This morning I was thinking about what happened yesterday with Permadoc and how, when nothing is written down, everyone remembers events differently.
My PI has an interesting habit of memory, which I don't fully understand. My impression is that it's just more convenient to remember some things than others.
It's very convenient to blame having a poor memory when "I don't remember" actually means:
I disagreed/disapproved and therefore disregarded that [statement/event/publication/person].
I find myself wondering whether I should have been a journalist. I seem to have a better memory for things people say to me than they do themselves.
But my memory plays tricks on me, too.
Last week I busted my ass doing this one experiment a few times trying to improve the conditions.
While I was collecting the data I thought it didn't really work as well as I would have liked, and I might not be able to conclude much from it.
But then I forced myself, a few days later, to go over it and decide just how well it worked and what I should do differently next time.
And then I realized maybe it worked better than I thought. But part of me had trouble letting go of my earlier impression - my memory - that it looked awful.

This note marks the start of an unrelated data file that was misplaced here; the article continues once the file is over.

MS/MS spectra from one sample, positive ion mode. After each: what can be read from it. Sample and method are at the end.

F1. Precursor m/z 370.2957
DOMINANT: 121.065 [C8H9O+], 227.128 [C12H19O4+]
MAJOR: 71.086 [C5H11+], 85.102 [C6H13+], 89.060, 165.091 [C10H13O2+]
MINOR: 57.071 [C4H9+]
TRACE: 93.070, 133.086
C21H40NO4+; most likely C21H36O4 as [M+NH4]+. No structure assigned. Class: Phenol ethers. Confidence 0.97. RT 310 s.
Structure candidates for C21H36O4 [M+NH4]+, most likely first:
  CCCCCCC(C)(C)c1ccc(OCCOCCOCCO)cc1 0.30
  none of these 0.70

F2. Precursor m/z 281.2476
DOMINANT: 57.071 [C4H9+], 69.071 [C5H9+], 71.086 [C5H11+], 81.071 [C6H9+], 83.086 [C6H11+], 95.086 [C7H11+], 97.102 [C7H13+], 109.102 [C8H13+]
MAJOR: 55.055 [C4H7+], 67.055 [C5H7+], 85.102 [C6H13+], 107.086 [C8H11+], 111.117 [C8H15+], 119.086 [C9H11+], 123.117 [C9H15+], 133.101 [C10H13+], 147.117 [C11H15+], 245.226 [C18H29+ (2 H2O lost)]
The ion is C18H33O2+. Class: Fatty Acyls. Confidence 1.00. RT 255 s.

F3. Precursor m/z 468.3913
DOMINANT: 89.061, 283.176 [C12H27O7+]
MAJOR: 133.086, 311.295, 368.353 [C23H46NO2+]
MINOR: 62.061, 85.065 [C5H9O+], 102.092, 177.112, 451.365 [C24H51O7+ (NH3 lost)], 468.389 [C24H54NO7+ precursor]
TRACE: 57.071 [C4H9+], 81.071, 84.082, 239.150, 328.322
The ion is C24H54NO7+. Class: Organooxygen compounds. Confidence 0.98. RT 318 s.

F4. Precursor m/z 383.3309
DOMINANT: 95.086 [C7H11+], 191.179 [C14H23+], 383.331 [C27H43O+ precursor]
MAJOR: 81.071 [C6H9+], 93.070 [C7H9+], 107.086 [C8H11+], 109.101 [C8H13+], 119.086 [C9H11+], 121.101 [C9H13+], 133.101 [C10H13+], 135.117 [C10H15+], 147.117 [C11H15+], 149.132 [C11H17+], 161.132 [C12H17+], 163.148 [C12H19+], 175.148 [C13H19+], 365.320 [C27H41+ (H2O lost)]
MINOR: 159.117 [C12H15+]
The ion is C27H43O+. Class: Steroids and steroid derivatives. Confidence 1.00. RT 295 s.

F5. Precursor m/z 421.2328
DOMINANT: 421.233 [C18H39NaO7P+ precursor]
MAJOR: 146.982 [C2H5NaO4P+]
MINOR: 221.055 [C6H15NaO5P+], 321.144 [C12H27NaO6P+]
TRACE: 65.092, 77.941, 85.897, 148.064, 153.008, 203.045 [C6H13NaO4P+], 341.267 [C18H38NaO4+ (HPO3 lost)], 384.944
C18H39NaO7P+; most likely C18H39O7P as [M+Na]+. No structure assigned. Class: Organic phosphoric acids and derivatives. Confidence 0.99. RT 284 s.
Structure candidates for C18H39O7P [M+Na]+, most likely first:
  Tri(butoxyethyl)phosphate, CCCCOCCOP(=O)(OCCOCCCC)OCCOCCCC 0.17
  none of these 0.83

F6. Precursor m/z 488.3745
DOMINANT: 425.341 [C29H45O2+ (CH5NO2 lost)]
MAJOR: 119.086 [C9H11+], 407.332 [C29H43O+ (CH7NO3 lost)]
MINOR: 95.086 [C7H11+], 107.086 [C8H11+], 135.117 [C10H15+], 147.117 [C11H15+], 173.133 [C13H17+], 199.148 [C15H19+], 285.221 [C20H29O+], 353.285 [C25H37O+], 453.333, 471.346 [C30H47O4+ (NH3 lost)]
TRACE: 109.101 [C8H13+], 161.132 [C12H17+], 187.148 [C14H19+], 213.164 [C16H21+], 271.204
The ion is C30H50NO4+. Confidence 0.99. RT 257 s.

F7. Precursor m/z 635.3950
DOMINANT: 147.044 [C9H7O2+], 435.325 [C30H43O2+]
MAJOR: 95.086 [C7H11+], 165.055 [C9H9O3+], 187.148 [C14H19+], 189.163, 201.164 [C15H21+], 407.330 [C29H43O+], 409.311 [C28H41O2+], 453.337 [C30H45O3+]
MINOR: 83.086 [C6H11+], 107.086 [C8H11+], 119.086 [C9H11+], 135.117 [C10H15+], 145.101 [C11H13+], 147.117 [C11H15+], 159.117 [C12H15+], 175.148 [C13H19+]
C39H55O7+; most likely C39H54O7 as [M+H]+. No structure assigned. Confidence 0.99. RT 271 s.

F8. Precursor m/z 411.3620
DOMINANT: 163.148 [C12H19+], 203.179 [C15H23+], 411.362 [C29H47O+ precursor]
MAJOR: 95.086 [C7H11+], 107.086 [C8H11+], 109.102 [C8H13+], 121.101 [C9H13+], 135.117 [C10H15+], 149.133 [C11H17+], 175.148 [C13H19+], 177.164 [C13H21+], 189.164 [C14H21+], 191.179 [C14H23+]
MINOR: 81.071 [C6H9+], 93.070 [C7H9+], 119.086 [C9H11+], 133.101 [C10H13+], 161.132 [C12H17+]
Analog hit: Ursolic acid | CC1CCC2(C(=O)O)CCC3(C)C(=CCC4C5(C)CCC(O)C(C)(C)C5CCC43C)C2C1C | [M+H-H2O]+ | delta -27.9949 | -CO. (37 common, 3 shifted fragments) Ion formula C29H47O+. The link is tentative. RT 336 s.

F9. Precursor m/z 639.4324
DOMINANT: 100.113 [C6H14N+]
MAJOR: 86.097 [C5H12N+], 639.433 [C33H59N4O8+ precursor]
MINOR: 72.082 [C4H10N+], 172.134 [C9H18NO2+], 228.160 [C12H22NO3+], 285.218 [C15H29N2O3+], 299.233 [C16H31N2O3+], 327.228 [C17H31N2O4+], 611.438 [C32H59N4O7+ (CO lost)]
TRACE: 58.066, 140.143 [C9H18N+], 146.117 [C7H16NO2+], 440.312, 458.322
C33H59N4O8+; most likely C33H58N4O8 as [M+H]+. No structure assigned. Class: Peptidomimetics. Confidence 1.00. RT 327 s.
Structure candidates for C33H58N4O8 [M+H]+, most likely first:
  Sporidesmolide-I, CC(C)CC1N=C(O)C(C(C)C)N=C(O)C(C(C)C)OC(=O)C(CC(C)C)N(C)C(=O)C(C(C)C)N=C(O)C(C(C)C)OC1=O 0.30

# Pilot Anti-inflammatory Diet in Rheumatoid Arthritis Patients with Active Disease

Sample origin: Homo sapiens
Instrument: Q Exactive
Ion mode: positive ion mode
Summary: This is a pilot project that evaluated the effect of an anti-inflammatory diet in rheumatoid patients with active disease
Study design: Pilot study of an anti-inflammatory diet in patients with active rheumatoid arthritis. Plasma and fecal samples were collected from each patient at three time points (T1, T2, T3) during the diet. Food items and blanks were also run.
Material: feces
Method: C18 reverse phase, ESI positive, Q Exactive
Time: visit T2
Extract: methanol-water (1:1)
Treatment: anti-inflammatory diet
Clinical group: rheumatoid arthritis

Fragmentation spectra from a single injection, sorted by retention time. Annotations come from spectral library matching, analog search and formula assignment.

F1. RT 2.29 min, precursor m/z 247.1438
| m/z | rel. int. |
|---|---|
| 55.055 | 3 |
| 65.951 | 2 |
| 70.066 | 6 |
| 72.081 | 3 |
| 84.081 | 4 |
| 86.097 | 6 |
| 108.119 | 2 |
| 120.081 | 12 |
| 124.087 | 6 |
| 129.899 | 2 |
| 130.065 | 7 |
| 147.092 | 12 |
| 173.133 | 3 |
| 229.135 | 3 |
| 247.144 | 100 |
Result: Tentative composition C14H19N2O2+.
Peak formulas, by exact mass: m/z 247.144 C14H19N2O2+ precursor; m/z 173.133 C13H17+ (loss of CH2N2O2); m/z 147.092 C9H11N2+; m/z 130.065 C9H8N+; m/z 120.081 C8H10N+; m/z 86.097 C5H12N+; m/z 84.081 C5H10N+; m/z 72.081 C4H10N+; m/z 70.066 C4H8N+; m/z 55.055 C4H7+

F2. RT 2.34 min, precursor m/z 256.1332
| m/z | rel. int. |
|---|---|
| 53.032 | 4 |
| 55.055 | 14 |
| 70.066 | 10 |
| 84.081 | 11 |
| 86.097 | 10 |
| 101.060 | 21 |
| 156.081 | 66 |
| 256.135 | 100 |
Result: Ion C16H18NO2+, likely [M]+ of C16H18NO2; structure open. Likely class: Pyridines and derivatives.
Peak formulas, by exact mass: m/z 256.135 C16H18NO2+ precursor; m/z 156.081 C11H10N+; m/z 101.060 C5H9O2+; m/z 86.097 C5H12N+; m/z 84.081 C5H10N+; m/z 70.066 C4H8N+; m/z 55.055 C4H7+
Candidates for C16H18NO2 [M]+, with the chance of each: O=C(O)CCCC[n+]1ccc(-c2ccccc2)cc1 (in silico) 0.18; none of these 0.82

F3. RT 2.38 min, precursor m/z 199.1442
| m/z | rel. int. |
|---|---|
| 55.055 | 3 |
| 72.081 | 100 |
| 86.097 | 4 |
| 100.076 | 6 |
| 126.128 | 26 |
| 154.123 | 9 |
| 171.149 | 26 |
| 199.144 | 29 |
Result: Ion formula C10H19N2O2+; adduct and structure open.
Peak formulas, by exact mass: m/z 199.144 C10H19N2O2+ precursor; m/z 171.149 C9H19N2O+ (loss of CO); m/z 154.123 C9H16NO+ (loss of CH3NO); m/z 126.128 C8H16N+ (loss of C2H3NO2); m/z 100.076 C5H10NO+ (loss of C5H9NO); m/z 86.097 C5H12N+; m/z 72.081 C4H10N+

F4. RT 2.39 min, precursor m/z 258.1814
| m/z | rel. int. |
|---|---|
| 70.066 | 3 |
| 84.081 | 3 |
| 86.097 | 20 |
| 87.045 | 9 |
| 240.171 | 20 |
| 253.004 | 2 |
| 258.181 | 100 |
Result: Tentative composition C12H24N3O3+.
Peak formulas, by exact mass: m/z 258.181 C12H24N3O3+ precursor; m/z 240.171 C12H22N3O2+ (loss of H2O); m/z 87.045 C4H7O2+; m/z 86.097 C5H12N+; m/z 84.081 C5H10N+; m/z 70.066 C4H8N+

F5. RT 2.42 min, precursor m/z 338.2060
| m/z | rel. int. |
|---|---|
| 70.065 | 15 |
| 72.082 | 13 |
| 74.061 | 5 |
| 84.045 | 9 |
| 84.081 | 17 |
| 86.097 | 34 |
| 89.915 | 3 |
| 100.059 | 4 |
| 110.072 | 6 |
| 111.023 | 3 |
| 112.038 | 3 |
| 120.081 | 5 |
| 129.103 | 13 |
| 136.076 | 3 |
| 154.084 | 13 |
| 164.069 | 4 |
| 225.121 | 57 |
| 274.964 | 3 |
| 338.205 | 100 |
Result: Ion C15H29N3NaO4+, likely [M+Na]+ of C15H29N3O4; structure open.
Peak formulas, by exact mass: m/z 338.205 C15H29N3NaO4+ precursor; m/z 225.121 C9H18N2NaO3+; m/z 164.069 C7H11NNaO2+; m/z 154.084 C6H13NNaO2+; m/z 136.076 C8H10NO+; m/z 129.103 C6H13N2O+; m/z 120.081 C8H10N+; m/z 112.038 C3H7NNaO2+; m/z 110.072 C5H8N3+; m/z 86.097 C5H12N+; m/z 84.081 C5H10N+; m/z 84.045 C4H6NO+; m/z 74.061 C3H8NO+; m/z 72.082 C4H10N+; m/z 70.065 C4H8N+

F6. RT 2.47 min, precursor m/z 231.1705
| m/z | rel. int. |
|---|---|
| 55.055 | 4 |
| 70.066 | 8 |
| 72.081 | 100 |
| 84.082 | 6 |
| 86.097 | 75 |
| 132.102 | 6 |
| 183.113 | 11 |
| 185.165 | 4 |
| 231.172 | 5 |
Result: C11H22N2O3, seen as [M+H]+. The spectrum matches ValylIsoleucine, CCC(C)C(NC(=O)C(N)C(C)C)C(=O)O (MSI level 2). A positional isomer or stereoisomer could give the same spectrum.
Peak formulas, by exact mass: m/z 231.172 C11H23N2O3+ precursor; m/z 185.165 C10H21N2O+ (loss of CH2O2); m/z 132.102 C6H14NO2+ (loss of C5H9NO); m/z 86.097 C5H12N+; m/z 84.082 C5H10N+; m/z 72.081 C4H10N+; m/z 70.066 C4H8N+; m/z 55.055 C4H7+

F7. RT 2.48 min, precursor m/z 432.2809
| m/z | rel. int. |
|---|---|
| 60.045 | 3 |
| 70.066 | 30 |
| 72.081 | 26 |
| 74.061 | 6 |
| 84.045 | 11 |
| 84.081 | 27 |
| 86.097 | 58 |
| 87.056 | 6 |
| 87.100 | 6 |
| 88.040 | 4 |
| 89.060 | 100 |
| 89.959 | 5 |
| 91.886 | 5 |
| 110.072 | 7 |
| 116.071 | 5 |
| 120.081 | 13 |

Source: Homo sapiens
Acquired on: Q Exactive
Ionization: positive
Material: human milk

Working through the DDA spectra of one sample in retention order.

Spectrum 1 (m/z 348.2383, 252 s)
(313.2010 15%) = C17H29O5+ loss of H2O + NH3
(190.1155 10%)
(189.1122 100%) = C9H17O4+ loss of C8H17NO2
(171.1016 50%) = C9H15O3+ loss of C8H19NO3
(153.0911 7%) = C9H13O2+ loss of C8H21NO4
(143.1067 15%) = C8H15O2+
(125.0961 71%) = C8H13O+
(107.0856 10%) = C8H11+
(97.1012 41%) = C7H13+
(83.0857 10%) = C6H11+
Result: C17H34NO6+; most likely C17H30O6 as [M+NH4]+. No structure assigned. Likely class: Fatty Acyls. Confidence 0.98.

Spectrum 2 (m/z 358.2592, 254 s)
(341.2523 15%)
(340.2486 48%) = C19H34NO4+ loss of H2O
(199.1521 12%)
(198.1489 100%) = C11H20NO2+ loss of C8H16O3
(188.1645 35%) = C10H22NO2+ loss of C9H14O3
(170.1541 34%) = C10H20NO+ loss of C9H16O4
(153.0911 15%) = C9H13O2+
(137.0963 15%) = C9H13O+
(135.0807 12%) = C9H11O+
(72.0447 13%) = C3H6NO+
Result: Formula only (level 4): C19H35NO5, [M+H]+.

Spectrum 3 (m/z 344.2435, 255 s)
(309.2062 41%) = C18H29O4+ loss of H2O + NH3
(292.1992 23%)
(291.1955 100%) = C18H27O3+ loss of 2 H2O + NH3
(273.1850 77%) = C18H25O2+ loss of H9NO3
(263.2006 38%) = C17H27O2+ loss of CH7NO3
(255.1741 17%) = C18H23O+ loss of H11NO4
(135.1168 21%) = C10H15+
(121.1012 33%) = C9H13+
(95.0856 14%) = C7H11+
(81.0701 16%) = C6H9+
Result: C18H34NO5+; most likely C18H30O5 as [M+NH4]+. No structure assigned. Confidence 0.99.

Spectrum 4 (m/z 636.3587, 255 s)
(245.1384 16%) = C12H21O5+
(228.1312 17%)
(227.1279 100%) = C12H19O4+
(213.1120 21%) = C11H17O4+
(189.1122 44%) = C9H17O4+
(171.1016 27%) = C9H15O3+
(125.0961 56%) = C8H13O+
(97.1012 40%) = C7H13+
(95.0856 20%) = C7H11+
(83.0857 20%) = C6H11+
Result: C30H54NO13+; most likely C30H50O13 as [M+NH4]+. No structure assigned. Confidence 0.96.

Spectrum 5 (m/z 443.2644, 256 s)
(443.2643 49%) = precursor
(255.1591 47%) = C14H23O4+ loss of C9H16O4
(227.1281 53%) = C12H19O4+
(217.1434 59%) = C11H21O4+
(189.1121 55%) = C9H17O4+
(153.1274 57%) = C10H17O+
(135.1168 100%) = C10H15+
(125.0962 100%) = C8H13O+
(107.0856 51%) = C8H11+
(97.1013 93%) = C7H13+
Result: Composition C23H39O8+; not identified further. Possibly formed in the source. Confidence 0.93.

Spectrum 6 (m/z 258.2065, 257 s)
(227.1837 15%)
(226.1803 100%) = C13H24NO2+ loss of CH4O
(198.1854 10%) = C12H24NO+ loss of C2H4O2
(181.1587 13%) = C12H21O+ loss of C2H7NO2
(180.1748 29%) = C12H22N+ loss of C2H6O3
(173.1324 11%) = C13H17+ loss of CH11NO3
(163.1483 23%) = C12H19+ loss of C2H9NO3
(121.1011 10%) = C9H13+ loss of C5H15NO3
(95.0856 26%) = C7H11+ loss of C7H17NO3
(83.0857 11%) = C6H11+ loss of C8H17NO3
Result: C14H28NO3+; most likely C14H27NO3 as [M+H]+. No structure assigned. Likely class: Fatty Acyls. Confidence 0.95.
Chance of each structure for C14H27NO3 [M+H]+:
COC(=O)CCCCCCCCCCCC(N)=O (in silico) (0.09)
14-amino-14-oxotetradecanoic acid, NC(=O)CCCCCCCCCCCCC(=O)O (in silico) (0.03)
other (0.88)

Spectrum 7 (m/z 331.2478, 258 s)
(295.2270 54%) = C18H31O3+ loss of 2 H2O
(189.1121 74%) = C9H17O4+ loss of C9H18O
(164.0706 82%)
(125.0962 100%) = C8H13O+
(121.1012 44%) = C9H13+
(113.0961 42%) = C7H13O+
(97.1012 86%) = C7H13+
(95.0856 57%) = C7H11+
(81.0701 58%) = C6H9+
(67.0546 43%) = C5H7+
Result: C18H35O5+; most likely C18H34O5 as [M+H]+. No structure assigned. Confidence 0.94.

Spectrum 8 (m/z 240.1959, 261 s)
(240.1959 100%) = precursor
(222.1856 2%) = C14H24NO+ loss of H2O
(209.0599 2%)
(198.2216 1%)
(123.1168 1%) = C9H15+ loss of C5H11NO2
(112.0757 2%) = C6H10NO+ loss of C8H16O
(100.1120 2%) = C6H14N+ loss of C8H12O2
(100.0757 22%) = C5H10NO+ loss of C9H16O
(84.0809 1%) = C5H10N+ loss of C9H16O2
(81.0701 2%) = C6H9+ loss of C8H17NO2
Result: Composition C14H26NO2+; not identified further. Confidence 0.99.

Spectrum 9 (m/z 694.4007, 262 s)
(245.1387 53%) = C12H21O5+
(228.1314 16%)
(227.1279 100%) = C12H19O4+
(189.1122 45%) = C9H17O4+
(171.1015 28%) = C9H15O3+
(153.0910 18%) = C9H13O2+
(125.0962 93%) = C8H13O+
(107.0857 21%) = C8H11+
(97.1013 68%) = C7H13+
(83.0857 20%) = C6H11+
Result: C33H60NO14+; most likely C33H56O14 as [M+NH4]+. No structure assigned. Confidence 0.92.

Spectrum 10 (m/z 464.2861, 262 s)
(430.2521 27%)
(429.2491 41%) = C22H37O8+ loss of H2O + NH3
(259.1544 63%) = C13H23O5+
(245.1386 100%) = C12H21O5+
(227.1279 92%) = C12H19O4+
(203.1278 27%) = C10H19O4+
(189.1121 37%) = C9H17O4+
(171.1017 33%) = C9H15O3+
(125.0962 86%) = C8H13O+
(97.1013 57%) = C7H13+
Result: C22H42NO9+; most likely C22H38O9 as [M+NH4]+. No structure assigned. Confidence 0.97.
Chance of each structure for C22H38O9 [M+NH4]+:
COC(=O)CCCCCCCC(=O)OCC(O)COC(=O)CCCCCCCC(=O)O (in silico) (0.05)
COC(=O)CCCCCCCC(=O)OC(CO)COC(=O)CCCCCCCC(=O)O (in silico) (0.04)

The truth is, I was just in a bad mood while I was doing the experiment, and that carried over to my interpretation of it.
This doesn't happen to me all that often, and in fact more often it's the other way around. Sometimes I'm overjoyed because I thought an experiment worked really well, but when I go back to re-examine the data, I decide it's not that great and I was just happy that it worked at all, because my expectations were set low, and the overall effect is to elevate my impression of the outcome.
I see this all the time with supervisors, too. PI is in a bad mood, or doesn't like the person who did the experiment, and that carries over to a very subjective impression of the experiment itself.
And months later, what will PI remember about the result? Just that the feeling associated with it was "bad".
Conversely, crappy data presented by PI's favorite postdoc gets a thumbs-up, but if the rest of us did an experiment the same way, we're criticized for our sloppy methods and poor execution.
And years later, PI will think that anything this former postdoc did must be correct and very carefully done, when in fact past performance suggests that's probably not a fair assessment.
It makes me sad that scientists can't be more objective. Sort of like my friend whom I mentioned yesterday, who seems to think it's fine for people to discriminate against her but not me. What?? She can't be objective about what she deserves.
I have to keep my promise to myself, and to my data, that I will try not to be too hard on us.